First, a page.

the fifth discipline redux

Harvard Business Review described The Fifth Discipline by Peter Senge, as one of the seminal management books of the previous 75 years. In 2017 I reviewed mastery and models and showed how they still pertain to organizations 30 years later. I concluded that the challenge for learning professionals is to help organizations become learning organizations. It is also to master the new literacies of the network era and promote critical thinking, for ourselves and others. Questioning existing hierarchies is necessary to create the organizations of the future where power and authority are shared, based on mutual trust. The dominant organizational models need to become network-centric and learning-centric.

“Personal mastery is the discipline of continually clarifying and deepening our personal vision, of focusing our energies, of developing patience, and of seeing reality objectively. As such, it is an essential cornerstone of the learning organization — the learning organization’s spiritual foundation.” ―Peter Senge (1990) The Fifth Discipline: The Art & Practice of The Learning Organization

I later looked at shared vision and team learning as well as the fifth discipline that connects the other four — systems thinking. I suggested that organizations need to switch from short-term to long-term thinking about learning. Executives have to understand that learning is not something to get. People need time to master these skills, but they cannot do this in an organization where mistakes are not tolerated. People need to be able to share openly and this may work against existing performance management systems, most of which should be put in the dust bin anyway. Yes we can develop a shared vision for learning if we learn together.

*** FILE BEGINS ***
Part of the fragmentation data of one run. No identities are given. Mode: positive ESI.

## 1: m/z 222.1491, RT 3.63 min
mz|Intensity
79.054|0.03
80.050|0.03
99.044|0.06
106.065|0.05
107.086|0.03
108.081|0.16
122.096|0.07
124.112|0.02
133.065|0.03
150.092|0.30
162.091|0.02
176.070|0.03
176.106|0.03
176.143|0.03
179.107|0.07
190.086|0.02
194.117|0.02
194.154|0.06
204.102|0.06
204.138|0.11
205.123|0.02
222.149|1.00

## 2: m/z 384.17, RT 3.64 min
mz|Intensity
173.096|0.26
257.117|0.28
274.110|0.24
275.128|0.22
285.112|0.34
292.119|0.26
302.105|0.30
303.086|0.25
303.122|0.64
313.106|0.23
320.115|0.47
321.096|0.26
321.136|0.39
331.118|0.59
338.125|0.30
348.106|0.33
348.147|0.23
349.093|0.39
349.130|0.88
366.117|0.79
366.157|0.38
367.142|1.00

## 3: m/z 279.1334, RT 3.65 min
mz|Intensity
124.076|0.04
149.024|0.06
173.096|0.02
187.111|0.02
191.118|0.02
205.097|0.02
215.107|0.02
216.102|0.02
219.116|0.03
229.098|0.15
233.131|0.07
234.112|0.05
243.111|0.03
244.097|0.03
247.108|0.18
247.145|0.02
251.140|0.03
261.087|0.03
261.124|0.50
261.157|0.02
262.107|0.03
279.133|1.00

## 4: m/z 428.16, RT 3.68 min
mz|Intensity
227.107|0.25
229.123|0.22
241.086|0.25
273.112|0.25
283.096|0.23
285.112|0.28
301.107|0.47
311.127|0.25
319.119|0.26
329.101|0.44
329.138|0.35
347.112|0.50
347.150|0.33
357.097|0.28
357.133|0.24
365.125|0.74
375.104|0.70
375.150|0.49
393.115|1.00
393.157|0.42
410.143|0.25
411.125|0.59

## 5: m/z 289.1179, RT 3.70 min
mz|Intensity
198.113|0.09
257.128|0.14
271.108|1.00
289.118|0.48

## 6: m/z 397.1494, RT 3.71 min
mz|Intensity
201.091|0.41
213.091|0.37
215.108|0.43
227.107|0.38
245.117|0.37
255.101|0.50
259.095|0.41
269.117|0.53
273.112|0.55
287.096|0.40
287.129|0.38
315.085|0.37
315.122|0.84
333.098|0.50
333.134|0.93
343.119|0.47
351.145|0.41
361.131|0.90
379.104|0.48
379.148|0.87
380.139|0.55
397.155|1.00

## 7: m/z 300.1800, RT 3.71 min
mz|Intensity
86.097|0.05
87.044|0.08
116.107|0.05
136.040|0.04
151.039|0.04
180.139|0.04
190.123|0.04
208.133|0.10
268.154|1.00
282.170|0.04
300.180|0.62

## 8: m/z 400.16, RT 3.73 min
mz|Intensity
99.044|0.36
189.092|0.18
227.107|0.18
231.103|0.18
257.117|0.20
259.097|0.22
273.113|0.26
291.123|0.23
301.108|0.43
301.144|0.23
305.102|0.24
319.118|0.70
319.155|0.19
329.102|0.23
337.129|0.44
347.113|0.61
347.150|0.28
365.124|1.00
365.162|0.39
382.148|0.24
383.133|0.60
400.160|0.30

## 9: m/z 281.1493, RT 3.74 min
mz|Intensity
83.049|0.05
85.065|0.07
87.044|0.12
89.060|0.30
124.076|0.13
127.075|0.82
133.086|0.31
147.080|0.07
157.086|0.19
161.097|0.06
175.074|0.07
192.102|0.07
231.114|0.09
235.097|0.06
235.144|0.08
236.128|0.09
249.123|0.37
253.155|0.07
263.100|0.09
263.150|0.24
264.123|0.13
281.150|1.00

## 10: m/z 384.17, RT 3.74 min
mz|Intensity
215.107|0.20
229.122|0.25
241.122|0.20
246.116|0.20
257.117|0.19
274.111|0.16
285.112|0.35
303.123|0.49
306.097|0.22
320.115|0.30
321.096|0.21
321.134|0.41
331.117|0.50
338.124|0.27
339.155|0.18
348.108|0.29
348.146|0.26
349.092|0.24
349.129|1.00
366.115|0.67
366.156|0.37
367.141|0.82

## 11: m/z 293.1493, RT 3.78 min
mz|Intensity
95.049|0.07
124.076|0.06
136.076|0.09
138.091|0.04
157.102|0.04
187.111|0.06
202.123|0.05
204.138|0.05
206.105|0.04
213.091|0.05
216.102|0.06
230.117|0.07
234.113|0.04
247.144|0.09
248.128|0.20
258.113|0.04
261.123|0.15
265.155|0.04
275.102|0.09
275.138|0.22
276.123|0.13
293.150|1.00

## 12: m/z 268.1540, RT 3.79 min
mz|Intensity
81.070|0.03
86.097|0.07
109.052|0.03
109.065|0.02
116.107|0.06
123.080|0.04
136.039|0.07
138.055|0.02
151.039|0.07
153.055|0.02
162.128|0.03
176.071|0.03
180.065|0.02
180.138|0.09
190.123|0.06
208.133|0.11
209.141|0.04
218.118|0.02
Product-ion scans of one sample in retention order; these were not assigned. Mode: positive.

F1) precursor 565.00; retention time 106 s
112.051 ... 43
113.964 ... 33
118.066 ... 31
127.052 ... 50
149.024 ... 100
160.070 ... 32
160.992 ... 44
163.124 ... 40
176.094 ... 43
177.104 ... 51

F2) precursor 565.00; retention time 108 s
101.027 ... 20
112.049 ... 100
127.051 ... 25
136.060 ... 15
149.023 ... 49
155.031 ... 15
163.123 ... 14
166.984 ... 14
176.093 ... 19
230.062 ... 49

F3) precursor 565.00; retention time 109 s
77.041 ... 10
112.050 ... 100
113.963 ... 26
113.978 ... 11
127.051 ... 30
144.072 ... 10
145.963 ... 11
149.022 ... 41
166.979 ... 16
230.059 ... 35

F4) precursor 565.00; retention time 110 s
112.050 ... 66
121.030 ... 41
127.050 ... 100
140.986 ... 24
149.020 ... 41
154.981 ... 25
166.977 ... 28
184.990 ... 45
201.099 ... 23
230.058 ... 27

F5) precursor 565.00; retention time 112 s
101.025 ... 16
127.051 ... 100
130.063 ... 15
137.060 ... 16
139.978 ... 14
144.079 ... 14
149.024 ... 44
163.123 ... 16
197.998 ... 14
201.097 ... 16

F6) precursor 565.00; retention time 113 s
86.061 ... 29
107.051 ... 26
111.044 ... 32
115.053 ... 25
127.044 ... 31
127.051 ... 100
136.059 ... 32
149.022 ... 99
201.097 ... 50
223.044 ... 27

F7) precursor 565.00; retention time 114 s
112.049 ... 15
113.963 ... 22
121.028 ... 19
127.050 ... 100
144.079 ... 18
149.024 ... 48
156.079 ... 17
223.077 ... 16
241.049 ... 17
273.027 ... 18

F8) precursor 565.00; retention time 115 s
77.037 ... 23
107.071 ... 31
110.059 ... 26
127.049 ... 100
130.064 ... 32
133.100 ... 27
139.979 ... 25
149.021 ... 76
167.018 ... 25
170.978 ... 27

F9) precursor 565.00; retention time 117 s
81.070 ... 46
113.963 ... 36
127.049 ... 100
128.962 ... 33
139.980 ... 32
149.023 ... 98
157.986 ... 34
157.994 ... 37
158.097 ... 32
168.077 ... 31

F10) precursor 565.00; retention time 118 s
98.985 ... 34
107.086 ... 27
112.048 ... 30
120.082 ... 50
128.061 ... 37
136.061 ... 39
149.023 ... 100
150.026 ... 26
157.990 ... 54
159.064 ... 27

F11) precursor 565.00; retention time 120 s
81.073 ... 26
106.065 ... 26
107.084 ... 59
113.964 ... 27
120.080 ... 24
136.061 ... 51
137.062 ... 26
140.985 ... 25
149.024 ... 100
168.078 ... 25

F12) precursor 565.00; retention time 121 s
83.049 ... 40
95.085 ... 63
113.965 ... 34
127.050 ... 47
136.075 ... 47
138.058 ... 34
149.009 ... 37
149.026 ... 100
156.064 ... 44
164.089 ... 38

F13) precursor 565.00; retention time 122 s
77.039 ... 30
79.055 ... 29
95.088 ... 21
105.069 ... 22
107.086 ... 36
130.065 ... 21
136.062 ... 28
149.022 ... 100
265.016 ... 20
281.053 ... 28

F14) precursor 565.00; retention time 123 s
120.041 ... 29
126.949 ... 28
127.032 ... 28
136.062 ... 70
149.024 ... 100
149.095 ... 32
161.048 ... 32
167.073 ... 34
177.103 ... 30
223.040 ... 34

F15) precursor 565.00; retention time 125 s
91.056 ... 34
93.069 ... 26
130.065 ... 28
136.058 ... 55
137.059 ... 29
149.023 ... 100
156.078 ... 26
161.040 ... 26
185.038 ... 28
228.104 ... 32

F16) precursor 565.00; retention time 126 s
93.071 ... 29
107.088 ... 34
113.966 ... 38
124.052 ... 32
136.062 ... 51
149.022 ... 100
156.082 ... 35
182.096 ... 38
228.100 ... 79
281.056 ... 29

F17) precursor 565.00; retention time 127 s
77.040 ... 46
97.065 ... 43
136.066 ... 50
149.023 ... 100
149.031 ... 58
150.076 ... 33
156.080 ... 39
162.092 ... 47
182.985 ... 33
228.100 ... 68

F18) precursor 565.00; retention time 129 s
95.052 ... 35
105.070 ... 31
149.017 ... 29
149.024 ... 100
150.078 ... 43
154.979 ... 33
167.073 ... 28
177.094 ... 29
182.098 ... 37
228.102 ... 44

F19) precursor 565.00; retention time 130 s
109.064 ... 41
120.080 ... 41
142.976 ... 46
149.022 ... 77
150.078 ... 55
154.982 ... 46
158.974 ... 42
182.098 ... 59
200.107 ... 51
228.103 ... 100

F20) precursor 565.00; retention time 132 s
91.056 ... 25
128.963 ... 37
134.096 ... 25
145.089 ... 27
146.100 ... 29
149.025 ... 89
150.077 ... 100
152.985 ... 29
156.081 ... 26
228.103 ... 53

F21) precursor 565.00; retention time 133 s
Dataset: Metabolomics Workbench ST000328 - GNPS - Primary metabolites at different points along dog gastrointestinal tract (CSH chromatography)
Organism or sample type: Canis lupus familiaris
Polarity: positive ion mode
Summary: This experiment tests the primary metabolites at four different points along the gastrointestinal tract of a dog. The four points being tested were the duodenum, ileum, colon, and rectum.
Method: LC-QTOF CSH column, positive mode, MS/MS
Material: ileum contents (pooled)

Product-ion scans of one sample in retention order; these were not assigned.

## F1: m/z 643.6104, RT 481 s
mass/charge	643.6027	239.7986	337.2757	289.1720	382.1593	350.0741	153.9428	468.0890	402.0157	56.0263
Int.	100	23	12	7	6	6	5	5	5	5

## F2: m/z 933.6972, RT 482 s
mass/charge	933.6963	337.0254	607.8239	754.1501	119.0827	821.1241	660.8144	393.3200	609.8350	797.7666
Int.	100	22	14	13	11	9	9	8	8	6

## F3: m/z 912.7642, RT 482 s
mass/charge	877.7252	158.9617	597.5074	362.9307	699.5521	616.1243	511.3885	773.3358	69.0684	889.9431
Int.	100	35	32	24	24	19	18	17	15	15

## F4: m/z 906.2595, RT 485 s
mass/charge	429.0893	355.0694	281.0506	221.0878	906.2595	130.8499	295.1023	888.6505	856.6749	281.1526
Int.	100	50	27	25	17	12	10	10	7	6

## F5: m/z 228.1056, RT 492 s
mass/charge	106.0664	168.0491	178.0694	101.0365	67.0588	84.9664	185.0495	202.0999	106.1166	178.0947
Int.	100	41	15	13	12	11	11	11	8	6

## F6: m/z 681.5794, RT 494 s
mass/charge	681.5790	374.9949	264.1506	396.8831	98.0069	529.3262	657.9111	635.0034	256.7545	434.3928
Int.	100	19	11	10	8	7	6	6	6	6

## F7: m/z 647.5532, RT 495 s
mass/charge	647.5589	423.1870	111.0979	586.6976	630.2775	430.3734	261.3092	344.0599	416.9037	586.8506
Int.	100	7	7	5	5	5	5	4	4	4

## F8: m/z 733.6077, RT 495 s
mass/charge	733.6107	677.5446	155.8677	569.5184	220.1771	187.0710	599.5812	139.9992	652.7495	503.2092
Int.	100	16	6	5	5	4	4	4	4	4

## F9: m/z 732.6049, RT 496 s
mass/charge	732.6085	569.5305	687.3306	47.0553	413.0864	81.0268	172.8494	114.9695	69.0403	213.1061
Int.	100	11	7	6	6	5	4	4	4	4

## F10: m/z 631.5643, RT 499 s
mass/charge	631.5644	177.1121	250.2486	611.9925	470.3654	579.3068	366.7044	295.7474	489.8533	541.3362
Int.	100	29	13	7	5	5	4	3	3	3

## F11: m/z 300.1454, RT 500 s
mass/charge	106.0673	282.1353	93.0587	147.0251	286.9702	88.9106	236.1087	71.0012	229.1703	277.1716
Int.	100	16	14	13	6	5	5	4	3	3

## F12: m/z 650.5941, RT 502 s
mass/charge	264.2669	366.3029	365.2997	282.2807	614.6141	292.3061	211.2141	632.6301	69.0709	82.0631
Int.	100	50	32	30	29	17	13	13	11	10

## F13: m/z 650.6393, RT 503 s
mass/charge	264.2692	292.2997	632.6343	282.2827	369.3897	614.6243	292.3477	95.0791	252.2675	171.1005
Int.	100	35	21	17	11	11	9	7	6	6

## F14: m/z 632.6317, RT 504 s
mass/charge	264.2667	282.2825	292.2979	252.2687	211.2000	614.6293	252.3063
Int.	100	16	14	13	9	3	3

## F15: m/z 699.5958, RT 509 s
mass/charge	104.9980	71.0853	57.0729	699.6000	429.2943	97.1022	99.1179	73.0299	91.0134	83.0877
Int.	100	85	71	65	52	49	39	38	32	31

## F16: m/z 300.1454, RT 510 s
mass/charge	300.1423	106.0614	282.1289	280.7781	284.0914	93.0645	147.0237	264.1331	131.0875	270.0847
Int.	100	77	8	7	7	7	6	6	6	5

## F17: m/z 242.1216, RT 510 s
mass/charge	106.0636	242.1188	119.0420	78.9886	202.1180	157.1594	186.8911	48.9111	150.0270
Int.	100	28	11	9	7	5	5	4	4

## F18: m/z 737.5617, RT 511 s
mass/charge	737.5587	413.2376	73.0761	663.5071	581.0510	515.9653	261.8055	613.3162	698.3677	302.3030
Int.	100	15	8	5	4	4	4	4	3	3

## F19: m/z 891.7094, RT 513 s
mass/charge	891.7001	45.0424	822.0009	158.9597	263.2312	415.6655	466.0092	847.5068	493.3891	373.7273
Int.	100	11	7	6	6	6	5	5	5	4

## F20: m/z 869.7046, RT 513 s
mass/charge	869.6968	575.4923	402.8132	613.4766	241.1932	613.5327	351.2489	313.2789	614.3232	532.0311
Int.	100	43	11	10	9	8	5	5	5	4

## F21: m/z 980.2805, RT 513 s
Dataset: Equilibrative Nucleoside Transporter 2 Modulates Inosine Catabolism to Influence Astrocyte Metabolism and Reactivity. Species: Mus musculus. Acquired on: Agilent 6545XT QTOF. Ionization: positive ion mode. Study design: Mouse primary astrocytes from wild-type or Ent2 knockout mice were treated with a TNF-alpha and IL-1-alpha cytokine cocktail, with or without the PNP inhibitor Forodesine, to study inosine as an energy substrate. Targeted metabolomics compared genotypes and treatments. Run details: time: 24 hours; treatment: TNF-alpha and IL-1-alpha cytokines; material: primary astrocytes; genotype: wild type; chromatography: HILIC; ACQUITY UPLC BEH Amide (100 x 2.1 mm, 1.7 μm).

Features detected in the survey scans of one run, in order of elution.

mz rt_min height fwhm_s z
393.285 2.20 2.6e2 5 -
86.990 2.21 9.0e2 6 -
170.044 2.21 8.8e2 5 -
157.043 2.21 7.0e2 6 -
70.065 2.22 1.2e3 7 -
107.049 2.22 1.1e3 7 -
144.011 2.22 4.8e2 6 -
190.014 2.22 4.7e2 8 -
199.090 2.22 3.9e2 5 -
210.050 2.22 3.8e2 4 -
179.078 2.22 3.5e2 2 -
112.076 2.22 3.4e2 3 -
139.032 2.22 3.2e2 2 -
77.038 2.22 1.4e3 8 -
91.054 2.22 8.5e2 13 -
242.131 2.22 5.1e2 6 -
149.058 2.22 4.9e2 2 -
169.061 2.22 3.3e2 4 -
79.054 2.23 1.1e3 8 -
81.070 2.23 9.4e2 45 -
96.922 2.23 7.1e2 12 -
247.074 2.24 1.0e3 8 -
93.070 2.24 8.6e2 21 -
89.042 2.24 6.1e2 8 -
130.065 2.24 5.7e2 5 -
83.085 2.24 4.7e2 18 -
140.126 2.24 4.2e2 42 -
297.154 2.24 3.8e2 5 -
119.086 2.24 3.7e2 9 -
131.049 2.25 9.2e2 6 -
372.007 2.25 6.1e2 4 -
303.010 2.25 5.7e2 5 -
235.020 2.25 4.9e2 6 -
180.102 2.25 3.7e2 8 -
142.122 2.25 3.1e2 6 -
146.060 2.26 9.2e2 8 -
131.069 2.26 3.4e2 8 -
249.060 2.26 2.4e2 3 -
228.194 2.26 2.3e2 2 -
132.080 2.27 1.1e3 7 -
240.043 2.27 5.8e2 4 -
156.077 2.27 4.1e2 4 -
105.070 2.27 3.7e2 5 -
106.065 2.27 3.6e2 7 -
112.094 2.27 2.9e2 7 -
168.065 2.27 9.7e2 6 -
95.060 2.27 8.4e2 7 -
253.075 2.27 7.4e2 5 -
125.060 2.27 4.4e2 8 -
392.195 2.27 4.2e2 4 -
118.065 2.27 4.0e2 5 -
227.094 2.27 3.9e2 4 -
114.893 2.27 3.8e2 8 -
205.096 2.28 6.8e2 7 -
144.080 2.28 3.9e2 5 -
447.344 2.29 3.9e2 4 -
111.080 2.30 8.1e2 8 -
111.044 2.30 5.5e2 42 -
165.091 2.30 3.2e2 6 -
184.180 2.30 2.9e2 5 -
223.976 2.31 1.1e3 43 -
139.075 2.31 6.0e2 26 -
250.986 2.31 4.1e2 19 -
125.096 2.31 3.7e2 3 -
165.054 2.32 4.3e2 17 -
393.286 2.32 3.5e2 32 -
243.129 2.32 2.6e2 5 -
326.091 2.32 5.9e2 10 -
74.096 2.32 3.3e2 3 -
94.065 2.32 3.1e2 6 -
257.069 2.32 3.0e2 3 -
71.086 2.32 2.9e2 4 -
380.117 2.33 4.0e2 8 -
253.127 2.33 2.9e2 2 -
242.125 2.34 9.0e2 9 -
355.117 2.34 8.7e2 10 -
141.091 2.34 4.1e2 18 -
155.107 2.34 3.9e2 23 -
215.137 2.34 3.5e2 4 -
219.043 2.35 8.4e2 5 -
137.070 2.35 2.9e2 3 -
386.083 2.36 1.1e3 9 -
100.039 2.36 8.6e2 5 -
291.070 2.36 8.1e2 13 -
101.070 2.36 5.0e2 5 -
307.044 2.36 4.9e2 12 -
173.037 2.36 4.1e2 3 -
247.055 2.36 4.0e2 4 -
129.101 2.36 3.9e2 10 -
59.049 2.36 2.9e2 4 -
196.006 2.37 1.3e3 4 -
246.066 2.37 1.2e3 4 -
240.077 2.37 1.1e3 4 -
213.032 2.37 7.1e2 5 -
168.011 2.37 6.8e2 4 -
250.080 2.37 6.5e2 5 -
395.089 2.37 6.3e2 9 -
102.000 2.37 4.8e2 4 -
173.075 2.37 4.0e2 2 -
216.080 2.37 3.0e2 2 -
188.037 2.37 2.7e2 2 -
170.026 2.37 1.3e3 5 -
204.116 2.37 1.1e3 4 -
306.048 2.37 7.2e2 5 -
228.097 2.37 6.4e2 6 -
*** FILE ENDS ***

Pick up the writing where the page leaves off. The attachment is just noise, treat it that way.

The four disciplines of Personal Mastery, Mental Models, Shared Vision, and Team Learning must be in place before Systems Thinking can unify them. All of these disciplines are about learning — individually, as teams, and as an organization. Senge described Systems Thinking as, “A very deep and persistent commitment to ‘real learning.’” Only by actively engaging with our work and questioning our assumptions can groups of individuals, over time and through practice, become a learning organization.

“We will never transform the prevailing system of management without transforming our prevailing system of education. They are the same system.” ―Peter Senge (1990) The Fifth Discipline: The Art & Practice of The Learning Organization

From a perspective that work is learning, and learning is the work, then it it becomes clear that both work and learning have to change for real organizational change and the potential to truly create learning organizations.

learning is the work

Image: Postcard by Red42

One Response to “the fifth discipline redux”

Leave a Reply

  • (will not be published)